electronic equipment occur every day and often several times a day. (Dirty power refers to spikes and reductions in power flow –average voltage higher or lower than normal — all described as power hits that can subtly or severely affect electronic components.) Brownouts, power surges, and other aspects of dirty power are more common in the country than in urban areas.
“A lot of times you may not even realize these minor surges are happening, but each one wears on electric motors and other electronic systems,” he says. “And you may see it too. If an electric motor starts and your lights dim a little and then brighten, that is power surge. When you replace a burned-out light bulb that is blackened on the top of the bulb, that is a sign of power surges. If you seem to always be replacing fluorescent light bulbs in the farm shop, that’s due to power surges. Each one of those little hits eats away at the windings of an electric motor and ultimately it wears out the motor.”
Piebiak says placing one surge protector where the main power supply comes into the farmyard helps with power surges coming in on the main line, but recommends for optimum protection it is best to install surge protectors at each breaker panel box. They are not difficult to install, some farmers will install them themselves, but he recommends it may be best to have a qualified electrician do the work.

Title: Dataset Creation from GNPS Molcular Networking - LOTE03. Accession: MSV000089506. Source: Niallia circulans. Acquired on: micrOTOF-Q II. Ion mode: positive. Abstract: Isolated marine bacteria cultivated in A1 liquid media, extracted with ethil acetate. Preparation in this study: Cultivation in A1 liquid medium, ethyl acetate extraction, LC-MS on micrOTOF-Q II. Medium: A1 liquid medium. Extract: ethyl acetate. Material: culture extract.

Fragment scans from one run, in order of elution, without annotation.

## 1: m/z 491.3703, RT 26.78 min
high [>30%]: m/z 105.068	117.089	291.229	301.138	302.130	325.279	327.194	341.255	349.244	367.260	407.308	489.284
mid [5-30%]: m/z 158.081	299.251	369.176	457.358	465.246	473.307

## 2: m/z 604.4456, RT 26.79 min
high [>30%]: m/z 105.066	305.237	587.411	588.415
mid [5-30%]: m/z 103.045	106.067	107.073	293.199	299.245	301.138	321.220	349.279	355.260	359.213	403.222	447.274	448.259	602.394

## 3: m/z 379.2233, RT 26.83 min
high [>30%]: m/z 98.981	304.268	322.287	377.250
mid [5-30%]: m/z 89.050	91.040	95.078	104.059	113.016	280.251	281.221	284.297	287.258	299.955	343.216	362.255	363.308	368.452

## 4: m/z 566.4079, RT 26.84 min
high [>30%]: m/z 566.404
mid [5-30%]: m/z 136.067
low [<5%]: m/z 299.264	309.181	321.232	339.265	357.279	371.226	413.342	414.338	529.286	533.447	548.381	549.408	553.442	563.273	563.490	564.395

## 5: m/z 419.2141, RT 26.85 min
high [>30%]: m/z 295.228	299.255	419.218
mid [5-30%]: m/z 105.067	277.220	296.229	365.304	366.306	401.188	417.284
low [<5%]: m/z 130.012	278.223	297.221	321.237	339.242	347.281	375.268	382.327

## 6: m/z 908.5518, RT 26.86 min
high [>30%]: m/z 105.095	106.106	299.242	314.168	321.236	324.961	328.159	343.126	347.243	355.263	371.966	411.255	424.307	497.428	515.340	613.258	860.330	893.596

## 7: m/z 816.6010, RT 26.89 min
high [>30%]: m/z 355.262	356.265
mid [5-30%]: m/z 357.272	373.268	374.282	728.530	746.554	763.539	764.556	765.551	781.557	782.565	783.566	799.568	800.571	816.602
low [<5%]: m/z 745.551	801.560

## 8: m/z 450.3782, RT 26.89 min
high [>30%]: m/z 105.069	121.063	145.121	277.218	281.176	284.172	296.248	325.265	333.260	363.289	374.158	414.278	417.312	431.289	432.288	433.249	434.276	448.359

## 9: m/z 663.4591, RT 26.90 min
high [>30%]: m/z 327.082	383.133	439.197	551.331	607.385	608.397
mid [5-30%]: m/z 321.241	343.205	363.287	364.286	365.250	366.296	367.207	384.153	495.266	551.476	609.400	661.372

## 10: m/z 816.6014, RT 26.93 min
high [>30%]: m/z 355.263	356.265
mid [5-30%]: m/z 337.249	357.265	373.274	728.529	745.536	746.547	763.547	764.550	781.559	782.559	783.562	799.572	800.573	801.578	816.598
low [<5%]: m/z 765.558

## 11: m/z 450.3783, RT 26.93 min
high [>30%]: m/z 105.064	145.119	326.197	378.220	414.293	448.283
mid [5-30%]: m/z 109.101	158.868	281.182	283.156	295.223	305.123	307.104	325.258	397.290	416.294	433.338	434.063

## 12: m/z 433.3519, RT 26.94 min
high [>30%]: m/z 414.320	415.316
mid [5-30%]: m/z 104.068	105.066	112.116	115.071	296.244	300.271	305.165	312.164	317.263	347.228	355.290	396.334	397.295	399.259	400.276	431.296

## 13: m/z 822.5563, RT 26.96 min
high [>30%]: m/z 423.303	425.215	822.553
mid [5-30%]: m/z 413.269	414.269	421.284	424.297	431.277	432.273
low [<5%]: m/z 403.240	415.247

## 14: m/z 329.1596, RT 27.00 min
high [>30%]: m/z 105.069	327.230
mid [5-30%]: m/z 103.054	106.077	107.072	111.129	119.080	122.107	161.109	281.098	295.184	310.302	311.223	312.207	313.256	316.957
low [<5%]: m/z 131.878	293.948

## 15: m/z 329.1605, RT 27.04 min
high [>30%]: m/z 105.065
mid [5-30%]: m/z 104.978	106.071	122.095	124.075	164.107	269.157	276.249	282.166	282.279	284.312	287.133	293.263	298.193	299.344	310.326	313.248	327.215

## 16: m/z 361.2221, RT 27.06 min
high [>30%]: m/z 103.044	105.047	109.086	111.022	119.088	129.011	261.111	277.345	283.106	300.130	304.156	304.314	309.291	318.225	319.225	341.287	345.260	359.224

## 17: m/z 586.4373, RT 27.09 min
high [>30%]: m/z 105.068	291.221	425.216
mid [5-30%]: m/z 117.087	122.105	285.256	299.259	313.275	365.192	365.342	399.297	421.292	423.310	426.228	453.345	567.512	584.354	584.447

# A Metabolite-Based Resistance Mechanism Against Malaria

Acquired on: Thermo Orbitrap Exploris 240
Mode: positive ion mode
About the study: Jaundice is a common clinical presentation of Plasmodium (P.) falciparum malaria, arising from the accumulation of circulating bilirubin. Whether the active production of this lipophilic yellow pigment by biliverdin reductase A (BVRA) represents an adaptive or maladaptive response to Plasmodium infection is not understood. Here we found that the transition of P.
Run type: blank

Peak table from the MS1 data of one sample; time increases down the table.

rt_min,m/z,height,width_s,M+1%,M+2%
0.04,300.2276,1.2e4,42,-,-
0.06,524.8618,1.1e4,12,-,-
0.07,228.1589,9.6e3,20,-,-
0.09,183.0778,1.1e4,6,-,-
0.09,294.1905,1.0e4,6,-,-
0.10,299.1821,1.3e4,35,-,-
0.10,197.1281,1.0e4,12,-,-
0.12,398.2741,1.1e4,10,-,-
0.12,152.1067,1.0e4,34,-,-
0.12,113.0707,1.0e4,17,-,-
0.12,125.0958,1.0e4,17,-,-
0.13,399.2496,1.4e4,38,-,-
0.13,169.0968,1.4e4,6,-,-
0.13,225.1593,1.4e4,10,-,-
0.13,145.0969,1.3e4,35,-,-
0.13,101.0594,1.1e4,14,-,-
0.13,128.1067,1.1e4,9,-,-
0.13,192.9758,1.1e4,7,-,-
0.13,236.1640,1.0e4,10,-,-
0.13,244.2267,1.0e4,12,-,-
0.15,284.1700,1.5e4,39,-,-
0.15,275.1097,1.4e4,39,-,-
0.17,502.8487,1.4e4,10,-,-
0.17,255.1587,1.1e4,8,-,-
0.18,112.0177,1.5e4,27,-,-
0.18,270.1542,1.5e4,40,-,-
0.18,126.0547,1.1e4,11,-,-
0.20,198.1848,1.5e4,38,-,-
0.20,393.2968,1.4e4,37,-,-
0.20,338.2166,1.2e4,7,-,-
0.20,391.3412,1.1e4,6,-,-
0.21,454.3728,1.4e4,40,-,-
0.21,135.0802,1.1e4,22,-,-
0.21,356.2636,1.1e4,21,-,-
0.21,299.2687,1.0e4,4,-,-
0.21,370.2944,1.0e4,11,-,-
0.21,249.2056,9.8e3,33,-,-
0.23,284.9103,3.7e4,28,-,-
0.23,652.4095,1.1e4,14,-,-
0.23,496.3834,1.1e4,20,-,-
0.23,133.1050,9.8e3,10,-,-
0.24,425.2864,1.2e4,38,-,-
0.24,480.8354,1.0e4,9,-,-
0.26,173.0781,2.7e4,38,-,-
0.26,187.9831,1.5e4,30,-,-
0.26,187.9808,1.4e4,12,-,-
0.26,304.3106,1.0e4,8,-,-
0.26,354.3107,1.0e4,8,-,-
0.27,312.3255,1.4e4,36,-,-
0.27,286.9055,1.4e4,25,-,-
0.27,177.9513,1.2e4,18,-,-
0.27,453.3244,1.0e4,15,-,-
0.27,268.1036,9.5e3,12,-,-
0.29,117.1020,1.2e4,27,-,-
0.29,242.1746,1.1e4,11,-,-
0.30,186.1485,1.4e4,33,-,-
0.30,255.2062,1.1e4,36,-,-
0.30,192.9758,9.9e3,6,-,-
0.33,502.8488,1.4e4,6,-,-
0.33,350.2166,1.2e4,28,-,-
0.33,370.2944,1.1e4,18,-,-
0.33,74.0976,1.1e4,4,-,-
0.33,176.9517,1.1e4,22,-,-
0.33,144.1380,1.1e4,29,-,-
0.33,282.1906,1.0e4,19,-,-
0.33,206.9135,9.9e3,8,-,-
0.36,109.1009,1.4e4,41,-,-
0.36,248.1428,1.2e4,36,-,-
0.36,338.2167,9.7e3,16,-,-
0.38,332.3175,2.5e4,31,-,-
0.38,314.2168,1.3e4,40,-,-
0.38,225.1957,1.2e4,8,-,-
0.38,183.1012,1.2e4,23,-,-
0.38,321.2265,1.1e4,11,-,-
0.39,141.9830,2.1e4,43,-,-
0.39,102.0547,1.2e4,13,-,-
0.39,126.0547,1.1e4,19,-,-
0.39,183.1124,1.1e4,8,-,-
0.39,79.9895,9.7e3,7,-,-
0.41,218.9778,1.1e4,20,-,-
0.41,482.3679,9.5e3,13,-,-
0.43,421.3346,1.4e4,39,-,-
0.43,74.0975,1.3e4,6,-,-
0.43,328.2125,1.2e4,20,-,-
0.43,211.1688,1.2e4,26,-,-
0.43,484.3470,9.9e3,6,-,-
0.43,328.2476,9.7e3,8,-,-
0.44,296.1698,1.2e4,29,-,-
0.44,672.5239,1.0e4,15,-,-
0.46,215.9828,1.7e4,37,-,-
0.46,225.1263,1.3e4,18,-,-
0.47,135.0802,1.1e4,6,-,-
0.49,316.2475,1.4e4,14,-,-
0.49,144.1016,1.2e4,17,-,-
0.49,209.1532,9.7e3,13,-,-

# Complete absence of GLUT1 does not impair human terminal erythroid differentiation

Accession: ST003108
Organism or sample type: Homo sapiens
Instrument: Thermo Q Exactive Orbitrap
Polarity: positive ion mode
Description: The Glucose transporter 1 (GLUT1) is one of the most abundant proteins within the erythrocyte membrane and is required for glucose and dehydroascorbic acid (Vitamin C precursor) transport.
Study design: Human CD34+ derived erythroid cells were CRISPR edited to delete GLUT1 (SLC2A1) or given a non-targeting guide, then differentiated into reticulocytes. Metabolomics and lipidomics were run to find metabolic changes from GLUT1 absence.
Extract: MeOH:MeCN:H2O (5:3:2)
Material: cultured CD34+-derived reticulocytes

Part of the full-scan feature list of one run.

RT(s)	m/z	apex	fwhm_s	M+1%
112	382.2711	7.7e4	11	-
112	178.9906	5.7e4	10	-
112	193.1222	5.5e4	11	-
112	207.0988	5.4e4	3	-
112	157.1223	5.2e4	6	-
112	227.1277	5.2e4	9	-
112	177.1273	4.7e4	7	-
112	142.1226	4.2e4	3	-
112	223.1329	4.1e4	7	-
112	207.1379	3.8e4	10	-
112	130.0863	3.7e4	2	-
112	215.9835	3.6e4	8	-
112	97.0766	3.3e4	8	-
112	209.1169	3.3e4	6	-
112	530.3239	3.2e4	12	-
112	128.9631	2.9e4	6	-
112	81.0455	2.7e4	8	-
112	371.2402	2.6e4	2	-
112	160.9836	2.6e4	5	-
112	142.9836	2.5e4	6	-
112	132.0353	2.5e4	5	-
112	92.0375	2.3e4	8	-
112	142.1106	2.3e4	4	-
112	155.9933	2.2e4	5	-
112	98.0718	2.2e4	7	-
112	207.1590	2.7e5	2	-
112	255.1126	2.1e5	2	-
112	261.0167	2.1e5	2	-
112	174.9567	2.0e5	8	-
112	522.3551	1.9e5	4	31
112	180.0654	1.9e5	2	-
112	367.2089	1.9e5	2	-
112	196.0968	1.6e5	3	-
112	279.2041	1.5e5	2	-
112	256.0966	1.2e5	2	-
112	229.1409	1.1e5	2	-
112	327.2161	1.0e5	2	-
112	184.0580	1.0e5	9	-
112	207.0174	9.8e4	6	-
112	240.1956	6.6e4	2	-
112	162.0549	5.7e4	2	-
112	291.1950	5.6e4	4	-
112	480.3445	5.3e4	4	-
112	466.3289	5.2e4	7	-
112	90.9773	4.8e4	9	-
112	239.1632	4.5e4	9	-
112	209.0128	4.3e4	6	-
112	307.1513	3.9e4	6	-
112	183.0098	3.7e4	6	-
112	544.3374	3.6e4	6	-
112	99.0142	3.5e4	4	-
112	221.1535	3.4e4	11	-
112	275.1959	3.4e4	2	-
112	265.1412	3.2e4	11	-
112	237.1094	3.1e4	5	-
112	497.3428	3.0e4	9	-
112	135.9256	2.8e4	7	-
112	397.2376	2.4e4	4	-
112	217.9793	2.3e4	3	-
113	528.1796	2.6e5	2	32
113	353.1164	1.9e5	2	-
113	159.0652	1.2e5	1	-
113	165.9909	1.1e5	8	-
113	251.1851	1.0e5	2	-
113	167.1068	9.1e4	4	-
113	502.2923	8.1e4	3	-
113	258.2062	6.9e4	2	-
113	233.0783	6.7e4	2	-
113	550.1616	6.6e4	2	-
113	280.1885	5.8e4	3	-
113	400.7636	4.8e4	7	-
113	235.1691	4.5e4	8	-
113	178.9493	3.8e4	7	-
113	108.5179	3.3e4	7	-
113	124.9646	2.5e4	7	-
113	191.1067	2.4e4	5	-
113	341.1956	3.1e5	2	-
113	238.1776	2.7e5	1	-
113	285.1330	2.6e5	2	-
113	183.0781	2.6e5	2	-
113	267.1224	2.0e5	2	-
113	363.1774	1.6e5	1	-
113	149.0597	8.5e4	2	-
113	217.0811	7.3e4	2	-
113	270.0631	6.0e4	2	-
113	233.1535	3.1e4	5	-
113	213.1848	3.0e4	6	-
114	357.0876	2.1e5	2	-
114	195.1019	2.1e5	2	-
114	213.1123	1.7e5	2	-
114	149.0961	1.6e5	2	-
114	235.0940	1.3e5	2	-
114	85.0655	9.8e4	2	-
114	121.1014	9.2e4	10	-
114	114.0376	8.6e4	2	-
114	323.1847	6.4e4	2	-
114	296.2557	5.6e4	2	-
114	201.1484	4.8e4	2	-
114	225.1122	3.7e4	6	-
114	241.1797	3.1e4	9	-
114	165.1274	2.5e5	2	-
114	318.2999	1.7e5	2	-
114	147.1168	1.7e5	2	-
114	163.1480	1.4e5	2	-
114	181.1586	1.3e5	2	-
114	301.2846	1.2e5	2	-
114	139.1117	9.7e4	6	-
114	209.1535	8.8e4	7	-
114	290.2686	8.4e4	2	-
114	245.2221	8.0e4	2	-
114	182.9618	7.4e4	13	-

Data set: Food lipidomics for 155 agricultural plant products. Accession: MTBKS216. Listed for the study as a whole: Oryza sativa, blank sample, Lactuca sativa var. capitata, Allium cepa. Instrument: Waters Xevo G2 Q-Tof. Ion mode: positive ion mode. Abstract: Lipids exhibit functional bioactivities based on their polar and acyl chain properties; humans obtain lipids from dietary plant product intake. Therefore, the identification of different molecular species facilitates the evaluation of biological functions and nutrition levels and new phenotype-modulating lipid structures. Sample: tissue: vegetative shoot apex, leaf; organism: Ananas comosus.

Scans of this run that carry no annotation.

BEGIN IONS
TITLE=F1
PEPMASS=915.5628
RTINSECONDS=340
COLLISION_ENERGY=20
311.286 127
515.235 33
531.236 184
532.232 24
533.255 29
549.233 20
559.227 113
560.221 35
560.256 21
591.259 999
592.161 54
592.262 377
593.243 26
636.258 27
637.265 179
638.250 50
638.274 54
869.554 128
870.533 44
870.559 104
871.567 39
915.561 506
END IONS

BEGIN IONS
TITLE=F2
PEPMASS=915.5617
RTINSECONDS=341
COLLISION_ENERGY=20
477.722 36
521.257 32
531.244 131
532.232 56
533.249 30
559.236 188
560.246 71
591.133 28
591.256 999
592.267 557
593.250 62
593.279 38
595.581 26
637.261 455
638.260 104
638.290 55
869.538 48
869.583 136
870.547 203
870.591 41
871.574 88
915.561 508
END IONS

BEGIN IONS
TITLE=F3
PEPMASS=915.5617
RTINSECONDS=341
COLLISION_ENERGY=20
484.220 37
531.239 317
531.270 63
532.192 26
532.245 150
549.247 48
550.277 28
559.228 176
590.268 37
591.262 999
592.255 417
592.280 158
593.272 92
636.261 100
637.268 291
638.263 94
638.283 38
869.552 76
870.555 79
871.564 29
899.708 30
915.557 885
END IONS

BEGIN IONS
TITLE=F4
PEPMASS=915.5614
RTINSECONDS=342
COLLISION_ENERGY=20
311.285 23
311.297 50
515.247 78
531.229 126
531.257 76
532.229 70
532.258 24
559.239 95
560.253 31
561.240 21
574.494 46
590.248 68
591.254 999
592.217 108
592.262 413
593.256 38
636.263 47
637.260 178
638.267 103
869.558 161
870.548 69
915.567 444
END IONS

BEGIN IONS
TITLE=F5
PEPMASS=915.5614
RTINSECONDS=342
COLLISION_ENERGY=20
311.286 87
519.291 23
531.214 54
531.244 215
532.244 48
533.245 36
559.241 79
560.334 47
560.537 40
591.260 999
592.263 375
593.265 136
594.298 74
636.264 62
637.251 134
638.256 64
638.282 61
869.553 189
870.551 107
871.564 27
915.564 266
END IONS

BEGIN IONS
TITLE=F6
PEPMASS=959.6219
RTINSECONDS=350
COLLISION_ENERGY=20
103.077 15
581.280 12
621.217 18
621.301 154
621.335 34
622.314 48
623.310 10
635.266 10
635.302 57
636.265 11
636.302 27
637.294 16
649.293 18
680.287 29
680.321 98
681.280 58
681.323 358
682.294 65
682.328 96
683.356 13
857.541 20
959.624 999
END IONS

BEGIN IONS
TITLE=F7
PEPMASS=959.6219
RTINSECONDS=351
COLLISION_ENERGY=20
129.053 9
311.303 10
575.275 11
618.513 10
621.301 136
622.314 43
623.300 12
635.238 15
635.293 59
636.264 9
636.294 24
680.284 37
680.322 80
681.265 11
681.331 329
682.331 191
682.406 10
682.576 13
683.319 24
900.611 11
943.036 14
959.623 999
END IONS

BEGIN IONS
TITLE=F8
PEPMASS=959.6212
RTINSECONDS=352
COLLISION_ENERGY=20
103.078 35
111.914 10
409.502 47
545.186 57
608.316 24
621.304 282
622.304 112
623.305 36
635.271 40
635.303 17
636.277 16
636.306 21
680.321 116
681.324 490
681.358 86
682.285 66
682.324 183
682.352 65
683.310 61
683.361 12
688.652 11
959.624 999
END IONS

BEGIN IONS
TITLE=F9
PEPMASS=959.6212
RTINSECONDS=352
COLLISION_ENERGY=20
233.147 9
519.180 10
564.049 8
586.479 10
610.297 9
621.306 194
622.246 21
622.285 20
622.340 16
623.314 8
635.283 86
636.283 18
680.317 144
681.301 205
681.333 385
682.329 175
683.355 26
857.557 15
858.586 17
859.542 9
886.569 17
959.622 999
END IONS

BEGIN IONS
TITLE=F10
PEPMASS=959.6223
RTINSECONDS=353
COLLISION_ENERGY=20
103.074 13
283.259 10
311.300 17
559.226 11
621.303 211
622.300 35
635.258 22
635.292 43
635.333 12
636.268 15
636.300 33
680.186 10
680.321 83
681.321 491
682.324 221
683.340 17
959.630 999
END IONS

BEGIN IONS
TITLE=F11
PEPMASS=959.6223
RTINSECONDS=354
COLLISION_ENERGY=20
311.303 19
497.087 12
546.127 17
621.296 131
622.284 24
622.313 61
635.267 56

“Any piece of equipment with an electric motor or an electronic circuit board can benefit from a surge protection device,” he says. “New appliances have printed circuit boards, computers, televisions, and other devices are all susceptible. The average house has $20,000 to $30,000 worth of appliances or equipment that can be affected by power surges, and none of it is covered by an Act of God clause in your insurance.
”It may cost $2,000 or more for a surge protector, but if a pump goes in your water well, that can easily cost $1,000 and if you have a herd of cattle to water how much downtime can you afford?”
And Piebiak points out in many other intensive livestock operations, farmers rely on computers and monitors to feed cattle, maintain air quality, and operate other vital functions. “If you have a computer that goes down because of a power surge, you can have some serious operating issues to deal with,” he says.
McNaughton isn’t convinced that surge protectors will protect them 100 per cent in the event of a major power surge, or another lightning strike, but he figures it is good insurance.
”We have had a water pump that burned out and we’ve had circuit boards fail, and that main alarm system failed last fall and it may be due to surges or it could just be faulty circuit boards,” he says. “We have had some very close calls, and fortunately we were close by at the time and were able to keep everything running.
“I think our greatest risk is from electrical storms during the summer, but when we look at our overall operation, our weakest link is the electrical system, so it makes sense to provide protection to keep it operating.”
Lee Hart is a field editor for Grainews in Calgary, Contact him at 403-592-1964 or by email at [email protected]